Thursday, December 30, 2010

Florence Quartararo: Worth a Listen

Backstage at the MET, 1946
Soprano Florence Quartararo had about the shortest career of any major historical singer. Born to Italian parents in America, Quartararo was discovered through a quirk of fate at the age of 23, and never studied singing formally. Quartararo's first public appearance was singing on the Bing Crosby radio show under the assumed name of Florence Alba, but had reverted to her true name by the time she made her debut at the Metropolitan Opera in 1947. In 1951, Quartararo retired from singing forever when she married Italian bass Italo Tajo and never returned. At the MET, she had given only 37 performances in nine roles. Her debut was in a 1946 production of Carmen with Risë Stevens, Jacques Gérard and Robert Merrill.

Listen to a 32 minute sampling of Quartararo's recorded legacy inlcuding arias from Andrea Chenier, Il Trovatore, Cavalleria Rusticana, Thaïs and more after the jump.
Quartararo made four 78 sides for RCA Victor in 1947 -- Handel's "Care selve," "La mamma morta" from Giordano's Andrea Chénier, and two duets with tenor Ramón Vinay. This is likely all we might have of her artistry if she had not been sought out by researcher Richard Caniell, who had seen her perform at the Met in the 1940s and interviewed Quartararo in 1982. At this time, Quartararo turned over her personal collection of recordings to Caniell, who initially issued them on three cassettes. Since then these recordings have emerged on CD reissues, helping re-establish a reputation for Quartararo as one of the great voices of the twentieth century. About her singing, Robert Farr of Music Web International called Quartararo "a voice to set alongside the giants of the twentieth century."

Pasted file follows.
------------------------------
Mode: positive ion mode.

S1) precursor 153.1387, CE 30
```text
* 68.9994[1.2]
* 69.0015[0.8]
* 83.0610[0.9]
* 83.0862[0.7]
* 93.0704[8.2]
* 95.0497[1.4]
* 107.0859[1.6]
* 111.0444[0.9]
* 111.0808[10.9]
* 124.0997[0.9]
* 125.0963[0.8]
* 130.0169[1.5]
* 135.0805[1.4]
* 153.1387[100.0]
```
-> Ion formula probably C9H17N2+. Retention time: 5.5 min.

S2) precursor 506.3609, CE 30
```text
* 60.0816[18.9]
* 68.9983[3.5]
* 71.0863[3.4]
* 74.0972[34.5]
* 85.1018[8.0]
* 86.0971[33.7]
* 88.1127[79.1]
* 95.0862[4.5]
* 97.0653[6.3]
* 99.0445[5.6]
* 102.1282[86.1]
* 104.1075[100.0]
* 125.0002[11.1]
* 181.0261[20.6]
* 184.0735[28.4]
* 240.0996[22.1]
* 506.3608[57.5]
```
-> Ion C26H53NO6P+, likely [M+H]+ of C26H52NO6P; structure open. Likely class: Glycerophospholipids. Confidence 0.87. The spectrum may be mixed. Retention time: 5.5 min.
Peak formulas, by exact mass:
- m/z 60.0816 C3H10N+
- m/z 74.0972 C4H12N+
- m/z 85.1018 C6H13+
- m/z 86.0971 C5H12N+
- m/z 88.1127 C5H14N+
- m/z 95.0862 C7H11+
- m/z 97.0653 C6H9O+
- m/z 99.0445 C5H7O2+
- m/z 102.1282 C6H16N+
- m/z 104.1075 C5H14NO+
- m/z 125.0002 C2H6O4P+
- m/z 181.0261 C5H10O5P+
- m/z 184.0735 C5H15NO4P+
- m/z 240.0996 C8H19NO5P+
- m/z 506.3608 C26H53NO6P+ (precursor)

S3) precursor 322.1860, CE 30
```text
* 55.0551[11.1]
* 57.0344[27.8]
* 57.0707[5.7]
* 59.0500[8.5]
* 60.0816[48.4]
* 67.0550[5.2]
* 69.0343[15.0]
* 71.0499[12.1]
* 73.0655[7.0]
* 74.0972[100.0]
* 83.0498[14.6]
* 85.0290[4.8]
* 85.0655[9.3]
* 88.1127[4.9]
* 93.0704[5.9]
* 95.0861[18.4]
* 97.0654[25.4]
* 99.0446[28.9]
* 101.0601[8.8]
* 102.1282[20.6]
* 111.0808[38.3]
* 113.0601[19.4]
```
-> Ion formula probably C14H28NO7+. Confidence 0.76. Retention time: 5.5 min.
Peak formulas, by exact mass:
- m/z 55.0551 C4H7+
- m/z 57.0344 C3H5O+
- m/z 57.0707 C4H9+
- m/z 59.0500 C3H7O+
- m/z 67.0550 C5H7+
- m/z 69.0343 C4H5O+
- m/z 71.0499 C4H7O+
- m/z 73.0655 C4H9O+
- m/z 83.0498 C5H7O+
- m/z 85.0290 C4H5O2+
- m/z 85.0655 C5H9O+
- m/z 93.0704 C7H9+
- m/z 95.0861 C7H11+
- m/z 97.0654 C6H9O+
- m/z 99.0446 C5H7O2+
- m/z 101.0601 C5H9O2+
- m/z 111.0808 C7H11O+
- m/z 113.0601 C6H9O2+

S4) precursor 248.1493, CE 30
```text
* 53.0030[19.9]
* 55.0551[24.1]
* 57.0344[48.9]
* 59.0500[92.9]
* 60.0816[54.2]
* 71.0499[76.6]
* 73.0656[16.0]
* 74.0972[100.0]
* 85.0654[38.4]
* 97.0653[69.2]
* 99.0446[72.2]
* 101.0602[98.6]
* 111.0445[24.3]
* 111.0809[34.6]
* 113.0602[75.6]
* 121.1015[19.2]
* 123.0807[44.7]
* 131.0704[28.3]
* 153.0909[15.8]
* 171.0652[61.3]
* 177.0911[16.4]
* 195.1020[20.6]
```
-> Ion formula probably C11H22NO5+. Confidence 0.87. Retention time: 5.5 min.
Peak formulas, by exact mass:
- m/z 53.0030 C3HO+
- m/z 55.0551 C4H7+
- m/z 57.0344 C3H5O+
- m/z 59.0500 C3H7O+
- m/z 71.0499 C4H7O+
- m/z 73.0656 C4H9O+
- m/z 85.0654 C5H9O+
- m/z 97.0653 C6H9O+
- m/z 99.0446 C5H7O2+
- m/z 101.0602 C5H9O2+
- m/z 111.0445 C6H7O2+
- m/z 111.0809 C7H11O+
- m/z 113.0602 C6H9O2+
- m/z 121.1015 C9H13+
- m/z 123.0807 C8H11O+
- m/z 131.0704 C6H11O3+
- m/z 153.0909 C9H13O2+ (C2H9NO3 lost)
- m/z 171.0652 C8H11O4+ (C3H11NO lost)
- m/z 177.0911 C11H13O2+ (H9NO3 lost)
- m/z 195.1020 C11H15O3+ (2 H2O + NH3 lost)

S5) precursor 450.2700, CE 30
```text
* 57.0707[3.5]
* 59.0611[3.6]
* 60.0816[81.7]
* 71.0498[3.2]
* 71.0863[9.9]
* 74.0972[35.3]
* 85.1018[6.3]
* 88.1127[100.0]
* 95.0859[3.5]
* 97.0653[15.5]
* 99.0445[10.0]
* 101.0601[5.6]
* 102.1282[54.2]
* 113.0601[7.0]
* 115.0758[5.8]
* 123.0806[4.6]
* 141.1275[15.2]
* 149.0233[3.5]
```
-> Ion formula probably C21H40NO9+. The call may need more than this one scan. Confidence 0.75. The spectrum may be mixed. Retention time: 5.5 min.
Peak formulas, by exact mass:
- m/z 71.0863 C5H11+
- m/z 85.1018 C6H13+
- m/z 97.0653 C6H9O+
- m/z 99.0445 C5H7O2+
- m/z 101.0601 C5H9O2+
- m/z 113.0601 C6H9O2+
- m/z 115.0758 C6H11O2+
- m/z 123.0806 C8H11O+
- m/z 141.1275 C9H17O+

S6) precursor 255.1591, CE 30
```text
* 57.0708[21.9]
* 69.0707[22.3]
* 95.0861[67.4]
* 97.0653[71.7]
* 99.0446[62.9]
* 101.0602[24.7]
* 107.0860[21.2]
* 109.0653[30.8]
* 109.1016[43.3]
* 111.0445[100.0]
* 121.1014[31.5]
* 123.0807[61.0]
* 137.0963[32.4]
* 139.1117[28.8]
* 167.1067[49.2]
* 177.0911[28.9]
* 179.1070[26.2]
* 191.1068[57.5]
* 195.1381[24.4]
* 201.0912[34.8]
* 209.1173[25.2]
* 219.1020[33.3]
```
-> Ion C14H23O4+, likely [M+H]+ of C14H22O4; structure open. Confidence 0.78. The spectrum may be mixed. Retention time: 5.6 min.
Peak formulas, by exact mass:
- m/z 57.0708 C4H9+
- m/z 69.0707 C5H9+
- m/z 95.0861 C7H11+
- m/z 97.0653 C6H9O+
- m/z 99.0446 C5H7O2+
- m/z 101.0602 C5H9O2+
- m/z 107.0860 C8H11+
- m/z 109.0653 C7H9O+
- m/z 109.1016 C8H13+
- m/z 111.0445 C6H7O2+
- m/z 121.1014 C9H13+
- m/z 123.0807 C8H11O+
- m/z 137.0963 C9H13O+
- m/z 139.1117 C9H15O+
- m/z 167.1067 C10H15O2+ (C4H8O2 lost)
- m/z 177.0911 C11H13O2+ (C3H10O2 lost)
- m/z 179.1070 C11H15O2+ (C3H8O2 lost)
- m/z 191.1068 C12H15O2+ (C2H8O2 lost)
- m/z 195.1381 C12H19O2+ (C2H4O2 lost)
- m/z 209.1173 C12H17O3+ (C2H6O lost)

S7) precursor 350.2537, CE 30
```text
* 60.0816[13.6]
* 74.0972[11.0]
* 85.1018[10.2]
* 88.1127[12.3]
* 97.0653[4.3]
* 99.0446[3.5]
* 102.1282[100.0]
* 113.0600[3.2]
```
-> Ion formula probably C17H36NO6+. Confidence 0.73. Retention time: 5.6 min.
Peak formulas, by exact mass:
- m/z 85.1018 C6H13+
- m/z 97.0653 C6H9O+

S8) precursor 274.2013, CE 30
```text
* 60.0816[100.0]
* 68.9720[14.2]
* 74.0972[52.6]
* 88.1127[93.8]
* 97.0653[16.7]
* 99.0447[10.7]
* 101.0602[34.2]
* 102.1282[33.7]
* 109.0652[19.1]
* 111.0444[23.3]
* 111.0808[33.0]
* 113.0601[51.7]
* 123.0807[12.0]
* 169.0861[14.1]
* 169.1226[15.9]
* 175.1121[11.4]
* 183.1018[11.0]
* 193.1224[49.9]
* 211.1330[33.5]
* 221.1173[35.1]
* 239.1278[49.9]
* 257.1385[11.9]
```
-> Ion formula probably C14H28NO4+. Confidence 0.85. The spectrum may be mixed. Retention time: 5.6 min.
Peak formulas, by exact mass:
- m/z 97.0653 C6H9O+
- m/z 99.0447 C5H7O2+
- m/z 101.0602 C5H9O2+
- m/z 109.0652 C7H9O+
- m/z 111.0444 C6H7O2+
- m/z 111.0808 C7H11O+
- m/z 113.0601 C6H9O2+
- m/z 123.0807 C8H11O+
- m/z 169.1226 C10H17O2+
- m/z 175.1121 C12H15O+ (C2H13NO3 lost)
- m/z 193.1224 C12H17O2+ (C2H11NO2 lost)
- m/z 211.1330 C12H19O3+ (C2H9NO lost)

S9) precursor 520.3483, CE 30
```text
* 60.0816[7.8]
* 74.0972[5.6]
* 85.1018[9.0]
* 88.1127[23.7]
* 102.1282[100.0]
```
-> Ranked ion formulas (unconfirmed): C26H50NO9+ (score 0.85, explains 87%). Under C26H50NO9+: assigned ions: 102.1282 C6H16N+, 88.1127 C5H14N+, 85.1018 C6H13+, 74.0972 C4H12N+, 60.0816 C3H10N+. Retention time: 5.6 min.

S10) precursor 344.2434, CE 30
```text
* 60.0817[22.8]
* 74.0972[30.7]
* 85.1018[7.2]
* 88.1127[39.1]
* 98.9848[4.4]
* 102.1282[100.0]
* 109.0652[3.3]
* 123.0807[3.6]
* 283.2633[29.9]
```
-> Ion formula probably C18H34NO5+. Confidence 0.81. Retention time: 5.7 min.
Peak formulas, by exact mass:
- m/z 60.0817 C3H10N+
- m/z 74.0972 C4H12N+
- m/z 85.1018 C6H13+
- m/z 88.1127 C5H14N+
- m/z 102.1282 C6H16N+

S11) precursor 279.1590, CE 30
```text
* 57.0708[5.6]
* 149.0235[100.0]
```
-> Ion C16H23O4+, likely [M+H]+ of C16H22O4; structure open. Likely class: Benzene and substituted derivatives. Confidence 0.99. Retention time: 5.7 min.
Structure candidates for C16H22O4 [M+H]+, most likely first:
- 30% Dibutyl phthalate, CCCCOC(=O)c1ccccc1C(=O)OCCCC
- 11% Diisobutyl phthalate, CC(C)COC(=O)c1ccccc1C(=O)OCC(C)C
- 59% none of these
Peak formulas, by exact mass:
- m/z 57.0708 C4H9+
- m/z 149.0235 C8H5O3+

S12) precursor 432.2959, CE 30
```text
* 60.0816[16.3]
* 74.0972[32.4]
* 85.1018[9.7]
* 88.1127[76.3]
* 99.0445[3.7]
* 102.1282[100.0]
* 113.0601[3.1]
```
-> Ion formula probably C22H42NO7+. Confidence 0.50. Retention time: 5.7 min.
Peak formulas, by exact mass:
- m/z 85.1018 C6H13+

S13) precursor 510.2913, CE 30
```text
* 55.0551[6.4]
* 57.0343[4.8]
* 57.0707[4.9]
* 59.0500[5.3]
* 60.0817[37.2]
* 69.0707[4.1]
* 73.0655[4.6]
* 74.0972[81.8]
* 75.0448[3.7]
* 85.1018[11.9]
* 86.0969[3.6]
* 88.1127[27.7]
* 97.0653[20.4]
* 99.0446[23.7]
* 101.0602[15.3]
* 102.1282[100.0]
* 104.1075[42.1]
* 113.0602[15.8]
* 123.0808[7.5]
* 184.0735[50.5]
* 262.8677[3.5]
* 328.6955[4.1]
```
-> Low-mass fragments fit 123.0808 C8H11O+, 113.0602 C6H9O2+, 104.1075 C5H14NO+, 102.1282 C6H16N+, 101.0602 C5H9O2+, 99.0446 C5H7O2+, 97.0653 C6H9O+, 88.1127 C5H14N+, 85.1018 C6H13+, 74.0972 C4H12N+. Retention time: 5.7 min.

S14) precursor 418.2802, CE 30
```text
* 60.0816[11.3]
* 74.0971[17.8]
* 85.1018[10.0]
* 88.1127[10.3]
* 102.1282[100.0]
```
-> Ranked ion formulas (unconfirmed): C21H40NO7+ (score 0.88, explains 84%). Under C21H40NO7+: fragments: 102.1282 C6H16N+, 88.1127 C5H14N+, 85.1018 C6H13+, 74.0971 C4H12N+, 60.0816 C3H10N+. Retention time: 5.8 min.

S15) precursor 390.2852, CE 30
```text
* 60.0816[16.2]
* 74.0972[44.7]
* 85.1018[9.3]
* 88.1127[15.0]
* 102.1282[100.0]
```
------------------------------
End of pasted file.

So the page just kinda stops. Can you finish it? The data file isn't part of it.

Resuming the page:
Listen to 32 minutes of singing from this great soprano by clicking here.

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